Apple is prepared to make a big splash with the Apple Watch, even though the device won't live up to CEO Tim Cook's initial vision. Apple was forced to remove advanced health features that were too unreliable. Even so, the iPhone-maker has placed orders for between 5 and 6 million of the pricey wearables.
Apple executives had hoped the Apple Watch would be a futuristic health tracker, capable of checking blood pressure, stress levels, and heart activity, according to sources cited by the Wall Street Journal (full story behind pay wall). Sadly, Apple couldn't get these features to function properly. People familiar with Apple's plans said these advanced features were unreliable, too complex, and might have even heralded government regulation.
In response, Apple dropped them.
Without these state-of-the-art features on board, Apple was left scrambling to find other ways to make the wearable appealing to consumers. Comments made recently by Cook at the Goldman Sachs Technology and Internet Conference would have us believe the Watch to be a life-changing device.
"If I sit for too long, it'll tap me on the wrist and tell me to move," said Cook. "A lot of doctors believe sitting is the new cancer. If you haven't moved within the hour, it'll tap you. You'll be in a meeting, and we have a lot of employees now that are using the watch, so about 10 minutes before the end of the hour, everybody starts standing up." Cook said Apple wants to "change the way you live your life."
That's not all the Apple Watch does.
It also includes Siri, which Cook uses a lot, and Apple Pay. It displays notifications and alerts; tracks daily activity, including your heartbeat; and runs third-party apps. "One of the biggest surprises people are going to have when they start using it is the breadth of what it will do," said Cook.
Much of what the Apple Watch will be able to do at launch relies on the iPhone. It uses Bluetooth to communicate with the smartphone and sync data. Much of the wearable's power will come from Apple's popular handset. Luckily for Apple, Google's Android Wear platform faces the same limitations.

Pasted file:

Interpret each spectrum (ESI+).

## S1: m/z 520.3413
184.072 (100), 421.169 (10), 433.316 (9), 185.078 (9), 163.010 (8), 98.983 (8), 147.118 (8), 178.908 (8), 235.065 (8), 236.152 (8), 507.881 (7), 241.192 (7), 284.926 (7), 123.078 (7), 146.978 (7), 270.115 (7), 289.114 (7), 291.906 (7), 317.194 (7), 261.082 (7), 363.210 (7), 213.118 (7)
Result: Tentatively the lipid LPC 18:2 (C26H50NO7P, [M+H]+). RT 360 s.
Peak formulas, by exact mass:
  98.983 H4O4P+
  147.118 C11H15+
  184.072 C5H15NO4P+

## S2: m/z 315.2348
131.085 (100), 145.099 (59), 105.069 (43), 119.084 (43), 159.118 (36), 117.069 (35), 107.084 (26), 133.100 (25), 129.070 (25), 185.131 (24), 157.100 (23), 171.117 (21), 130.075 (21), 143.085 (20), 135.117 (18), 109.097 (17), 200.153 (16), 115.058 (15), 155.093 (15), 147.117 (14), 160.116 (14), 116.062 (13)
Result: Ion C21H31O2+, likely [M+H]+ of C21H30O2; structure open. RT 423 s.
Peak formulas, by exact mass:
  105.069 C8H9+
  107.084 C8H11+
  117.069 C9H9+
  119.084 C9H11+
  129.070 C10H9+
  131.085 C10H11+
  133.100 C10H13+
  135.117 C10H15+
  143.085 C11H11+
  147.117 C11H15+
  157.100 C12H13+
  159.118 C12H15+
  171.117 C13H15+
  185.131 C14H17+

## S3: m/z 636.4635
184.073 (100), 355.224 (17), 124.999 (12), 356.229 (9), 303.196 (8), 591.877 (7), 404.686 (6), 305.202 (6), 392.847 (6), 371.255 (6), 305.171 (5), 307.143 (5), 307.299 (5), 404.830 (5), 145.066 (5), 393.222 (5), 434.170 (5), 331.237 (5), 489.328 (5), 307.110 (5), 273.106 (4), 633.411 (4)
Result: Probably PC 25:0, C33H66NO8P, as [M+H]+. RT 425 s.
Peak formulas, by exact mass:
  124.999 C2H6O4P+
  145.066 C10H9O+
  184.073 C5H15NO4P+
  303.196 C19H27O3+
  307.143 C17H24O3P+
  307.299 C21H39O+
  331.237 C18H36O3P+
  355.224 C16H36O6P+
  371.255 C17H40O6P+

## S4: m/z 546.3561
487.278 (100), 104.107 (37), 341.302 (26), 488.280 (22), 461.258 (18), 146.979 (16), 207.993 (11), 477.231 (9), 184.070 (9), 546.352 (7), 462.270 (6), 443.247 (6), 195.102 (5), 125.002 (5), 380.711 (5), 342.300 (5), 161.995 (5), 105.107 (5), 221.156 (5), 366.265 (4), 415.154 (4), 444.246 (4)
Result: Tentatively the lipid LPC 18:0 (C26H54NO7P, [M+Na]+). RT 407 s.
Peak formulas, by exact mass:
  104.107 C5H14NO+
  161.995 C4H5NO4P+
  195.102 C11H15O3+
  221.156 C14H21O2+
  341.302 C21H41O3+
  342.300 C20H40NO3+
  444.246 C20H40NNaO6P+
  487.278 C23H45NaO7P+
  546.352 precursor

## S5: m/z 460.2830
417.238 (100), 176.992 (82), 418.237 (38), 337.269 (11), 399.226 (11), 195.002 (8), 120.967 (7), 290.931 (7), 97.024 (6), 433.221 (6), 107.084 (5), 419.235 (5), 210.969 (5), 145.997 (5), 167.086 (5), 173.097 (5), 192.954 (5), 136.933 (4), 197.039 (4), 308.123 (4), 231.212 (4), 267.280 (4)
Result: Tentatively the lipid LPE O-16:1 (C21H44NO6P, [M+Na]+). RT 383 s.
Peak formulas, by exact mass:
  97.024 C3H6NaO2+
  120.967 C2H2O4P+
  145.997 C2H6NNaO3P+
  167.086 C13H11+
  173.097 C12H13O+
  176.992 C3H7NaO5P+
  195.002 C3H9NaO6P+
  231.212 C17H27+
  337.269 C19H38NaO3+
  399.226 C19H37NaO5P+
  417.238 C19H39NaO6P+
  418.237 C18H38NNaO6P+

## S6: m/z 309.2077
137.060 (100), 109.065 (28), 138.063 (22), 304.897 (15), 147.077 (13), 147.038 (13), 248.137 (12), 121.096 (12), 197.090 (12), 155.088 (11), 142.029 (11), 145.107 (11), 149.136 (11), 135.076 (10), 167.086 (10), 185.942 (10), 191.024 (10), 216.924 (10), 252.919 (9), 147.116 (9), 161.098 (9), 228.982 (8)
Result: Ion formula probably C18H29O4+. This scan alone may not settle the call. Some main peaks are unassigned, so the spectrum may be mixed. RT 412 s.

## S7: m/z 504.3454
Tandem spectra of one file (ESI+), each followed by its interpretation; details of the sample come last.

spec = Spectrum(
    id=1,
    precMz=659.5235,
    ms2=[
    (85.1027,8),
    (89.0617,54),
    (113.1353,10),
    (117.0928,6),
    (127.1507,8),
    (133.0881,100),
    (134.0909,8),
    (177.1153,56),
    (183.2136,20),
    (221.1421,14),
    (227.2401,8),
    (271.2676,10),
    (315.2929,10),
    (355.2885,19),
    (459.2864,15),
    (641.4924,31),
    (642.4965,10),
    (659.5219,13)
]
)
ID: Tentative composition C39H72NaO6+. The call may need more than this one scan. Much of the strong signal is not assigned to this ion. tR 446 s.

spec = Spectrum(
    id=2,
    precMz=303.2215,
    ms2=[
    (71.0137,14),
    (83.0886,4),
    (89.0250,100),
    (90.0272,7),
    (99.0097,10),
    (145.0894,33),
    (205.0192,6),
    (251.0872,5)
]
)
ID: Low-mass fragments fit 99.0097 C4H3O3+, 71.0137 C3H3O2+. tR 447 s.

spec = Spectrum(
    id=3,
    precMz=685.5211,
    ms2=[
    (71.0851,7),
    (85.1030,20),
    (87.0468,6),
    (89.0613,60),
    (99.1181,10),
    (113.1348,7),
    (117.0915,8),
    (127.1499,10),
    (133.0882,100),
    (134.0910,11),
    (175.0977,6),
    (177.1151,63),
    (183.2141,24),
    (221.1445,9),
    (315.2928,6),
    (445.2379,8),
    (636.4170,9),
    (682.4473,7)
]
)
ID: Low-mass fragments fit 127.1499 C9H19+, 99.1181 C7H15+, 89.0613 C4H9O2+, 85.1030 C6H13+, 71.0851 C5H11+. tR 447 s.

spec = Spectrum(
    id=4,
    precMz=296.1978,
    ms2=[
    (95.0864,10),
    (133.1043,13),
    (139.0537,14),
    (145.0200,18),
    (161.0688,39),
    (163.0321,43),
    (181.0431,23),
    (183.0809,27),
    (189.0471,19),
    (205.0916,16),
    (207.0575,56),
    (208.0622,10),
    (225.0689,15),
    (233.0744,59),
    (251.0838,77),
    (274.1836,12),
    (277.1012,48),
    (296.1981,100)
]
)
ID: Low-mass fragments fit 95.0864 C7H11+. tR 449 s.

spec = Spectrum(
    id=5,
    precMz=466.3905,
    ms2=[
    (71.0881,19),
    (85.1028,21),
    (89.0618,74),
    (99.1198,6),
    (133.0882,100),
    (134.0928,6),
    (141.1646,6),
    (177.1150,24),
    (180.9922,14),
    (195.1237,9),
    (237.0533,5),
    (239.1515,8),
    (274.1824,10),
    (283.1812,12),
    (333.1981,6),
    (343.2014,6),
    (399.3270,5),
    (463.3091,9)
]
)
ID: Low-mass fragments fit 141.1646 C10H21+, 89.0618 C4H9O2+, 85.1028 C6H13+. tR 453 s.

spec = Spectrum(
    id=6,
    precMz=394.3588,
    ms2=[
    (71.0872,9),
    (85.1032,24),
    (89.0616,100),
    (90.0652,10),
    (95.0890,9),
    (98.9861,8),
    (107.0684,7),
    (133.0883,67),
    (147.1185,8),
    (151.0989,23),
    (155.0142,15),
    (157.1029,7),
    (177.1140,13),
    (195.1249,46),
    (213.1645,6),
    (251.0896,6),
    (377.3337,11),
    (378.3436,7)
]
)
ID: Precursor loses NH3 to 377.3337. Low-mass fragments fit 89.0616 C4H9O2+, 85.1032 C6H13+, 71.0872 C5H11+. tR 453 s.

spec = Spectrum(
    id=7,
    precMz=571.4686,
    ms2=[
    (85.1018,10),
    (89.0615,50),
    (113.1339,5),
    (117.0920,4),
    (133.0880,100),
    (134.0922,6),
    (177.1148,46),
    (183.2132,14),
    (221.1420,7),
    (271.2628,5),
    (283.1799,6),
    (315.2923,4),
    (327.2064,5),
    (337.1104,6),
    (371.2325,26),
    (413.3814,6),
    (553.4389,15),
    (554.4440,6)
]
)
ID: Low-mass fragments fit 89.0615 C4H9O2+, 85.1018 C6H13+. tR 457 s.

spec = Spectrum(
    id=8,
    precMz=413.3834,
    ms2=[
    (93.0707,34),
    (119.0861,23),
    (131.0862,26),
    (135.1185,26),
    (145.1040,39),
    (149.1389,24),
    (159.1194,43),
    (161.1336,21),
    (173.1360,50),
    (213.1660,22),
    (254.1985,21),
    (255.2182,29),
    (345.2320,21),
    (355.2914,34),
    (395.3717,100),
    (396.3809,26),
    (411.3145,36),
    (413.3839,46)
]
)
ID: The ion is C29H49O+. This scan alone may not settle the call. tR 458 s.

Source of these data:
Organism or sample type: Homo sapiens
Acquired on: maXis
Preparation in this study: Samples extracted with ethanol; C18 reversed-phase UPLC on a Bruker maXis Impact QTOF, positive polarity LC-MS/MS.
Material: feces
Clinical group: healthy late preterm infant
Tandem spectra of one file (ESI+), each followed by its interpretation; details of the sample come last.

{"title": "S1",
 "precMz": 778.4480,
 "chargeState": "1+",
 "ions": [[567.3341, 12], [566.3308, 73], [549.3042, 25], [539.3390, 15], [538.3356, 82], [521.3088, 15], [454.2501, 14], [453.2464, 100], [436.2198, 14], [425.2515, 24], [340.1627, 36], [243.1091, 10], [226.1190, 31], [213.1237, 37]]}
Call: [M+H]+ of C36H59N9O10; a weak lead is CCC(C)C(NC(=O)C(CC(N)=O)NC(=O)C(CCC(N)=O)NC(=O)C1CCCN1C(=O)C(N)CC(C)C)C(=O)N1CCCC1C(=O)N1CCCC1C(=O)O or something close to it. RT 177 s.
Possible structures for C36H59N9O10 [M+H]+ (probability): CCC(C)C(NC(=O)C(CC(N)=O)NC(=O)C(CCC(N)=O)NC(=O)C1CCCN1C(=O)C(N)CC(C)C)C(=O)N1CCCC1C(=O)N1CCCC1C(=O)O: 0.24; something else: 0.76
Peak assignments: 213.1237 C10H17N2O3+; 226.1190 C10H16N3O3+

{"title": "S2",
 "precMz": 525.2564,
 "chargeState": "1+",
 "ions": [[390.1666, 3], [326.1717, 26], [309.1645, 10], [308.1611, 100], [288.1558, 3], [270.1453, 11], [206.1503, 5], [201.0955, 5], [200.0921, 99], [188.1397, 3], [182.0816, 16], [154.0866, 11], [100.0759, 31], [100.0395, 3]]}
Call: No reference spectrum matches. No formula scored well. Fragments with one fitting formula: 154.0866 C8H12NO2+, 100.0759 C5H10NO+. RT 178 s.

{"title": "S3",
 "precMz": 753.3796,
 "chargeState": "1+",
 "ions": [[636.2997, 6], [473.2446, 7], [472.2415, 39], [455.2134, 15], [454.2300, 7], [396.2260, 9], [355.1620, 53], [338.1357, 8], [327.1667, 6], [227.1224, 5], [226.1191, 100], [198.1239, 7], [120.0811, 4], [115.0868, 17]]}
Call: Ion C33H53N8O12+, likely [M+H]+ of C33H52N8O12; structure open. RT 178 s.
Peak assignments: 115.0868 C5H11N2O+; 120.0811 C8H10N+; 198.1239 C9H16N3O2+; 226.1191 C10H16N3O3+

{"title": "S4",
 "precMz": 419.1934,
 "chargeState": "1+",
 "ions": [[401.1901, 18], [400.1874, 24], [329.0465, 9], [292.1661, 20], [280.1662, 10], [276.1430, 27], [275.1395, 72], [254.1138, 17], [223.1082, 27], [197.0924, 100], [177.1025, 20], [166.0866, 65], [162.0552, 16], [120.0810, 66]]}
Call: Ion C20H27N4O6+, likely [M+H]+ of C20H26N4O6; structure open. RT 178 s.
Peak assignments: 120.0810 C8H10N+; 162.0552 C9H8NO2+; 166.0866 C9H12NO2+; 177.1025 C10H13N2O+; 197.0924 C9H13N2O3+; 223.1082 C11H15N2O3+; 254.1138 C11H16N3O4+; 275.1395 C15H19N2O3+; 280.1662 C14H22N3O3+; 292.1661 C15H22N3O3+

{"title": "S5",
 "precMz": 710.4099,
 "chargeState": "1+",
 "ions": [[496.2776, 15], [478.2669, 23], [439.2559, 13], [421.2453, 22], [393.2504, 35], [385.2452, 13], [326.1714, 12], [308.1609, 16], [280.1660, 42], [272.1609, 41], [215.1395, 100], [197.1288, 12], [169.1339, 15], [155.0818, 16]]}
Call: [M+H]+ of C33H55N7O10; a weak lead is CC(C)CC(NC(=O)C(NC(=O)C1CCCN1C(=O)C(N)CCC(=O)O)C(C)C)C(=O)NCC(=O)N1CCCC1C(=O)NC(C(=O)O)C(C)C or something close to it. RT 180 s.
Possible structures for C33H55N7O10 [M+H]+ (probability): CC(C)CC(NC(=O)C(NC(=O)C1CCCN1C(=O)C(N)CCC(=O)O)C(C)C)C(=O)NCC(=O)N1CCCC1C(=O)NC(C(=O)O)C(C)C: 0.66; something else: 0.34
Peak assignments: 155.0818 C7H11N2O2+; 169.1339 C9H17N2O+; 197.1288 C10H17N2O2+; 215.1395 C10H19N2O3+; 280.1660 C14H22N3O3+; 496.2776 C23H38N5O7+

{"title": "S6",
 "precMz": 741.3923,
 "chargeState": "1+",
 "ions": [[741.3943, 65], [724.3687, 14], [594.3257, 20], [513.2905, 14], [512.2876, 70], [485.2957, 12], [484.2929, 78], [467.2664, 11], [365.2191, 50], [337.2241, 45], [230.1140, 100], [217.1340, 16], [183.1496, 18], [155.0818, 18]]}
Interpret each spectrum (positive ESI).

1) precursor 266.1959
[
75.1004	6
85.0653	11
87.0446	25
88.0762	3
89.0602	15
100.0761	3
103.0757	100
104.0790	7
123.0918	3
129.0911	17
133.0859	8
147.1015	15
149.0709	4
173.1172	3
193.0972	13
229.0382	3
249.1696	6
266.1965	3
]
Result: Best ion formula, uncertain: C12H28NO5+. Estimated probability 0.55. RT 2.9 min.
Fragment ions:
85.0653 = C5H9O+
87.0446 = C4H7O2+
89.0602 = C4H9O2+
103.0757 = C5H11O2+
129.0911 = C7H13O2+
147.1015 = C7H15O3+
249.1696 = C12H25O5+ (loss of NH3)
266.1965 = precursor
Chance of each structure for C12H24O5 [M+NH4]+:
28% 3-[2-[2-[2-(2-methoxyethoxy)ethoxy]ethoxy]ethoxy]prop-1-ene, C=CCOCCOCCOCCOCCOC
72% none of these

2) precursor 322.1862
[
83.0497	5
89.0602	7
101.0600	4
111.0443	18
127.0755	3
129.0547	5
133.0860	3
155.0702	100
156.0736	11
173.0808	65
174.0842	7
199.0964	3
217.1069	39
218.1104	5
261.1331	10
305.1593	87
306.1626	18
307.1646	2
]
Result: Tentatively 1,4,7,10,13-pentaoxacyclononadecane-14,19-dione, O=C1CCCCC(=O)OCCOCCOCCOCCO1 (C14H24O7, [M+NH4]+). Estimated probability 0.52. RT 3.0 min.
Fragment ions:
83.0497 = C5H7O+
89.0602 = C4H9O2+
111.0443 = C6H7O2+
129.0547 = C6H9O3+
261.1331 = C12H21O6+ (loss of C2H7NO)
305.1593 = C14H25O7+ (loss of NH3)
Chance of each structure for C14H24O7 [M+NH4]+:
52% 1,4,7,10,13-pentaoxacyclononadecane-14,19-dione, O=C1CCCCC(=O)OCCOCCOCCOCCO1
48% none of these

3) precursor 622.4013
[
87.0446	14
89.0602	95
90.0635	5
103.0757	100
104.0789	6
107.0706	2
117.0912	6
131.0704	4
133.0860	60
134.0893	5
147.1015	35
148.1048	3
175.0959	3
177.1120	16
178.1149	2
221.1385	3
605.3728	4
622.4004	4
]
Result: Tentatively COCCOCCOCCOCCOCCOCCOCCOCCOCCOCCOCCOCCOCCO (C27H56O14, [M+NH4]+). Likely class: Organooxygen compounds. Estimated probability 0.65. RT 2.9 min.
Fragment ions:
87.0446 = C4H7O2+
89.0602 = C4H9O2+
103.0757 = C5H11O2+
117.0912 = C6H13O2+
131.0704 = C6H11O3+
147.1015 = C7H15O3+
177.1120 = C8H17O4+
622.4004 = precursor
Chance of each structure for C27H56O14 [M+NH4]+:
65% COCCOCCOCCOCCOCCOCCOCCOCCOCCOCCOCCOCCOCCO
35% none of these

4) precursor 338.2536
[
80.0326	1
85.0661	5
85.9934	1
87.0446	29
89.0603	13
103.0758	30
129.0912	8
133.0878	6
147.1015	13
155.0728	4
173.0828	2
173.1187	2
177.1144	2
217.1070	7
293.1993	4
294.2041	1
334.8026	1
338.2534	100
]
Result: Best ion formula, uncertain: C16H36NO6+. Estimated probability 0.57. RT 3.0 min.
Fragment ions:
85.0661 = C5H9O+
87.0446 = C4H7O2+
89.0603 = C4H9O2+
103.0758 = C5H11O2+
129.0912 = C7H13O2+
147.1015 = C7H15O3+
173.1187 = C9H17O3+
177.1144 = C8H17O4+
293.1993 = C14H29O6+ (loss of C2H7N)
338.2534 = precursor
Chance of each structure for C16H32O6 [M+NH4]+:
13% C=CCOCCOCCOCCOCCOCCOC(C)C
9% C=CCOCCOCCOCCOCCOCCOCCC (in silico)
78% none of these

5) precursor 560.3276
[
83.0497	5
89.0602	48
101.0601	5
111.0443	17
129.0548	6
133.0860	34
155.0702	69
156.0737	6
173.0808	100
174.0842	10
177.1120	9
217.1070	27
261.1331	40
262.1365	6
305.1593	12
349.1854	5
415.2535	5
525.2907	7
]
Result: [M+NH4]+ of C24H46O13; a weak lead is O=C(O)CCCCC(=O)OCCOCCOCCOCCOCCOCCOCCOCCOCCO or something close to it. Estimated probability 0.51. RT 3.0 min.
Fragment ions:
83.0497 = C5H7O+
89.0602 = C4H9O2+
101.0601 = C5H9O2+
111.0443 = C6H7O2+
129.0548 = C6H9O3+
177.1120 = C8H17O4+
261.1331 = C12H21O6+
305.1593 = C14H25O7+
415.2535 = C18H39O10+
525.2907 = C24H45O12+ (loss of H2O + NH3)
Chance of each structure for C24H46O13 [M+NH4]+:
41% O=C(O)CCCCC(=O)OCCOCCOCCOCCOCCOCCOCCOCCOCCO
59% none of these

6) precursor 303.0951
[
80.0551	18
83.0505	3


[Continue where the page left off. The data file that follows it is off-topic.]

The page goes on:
Apple has bullish hopes for the Watch. It has placed large orders ahead of the April launch from a handful of different manufacturers, says the Wall Street Journal. With about 5 or 6 million on deck for its first quarter of availability, Apple clearly thinks it has a hit on its hands. By way of comparison, Google's manufacturing partners shipped only 720,000 Android Wear devices between June and December 2014. The entire wearables market worldwide totaled just 4.6 million shipments for 2014, the bulk of which were fitness bands.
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Most fitness bands cost between $100 and $200, while smartwatches range from $150 to $300. The Apple Watch starts at $349, but no one yet knows how pricey it will get. There are three editions planned, covering the entry-level device, a mid-range device, and gold-plated high-end versions. Demand for wearables in general is rather weak.
Whether or not Apple's wearable will change consumers' minds is anyone's guess.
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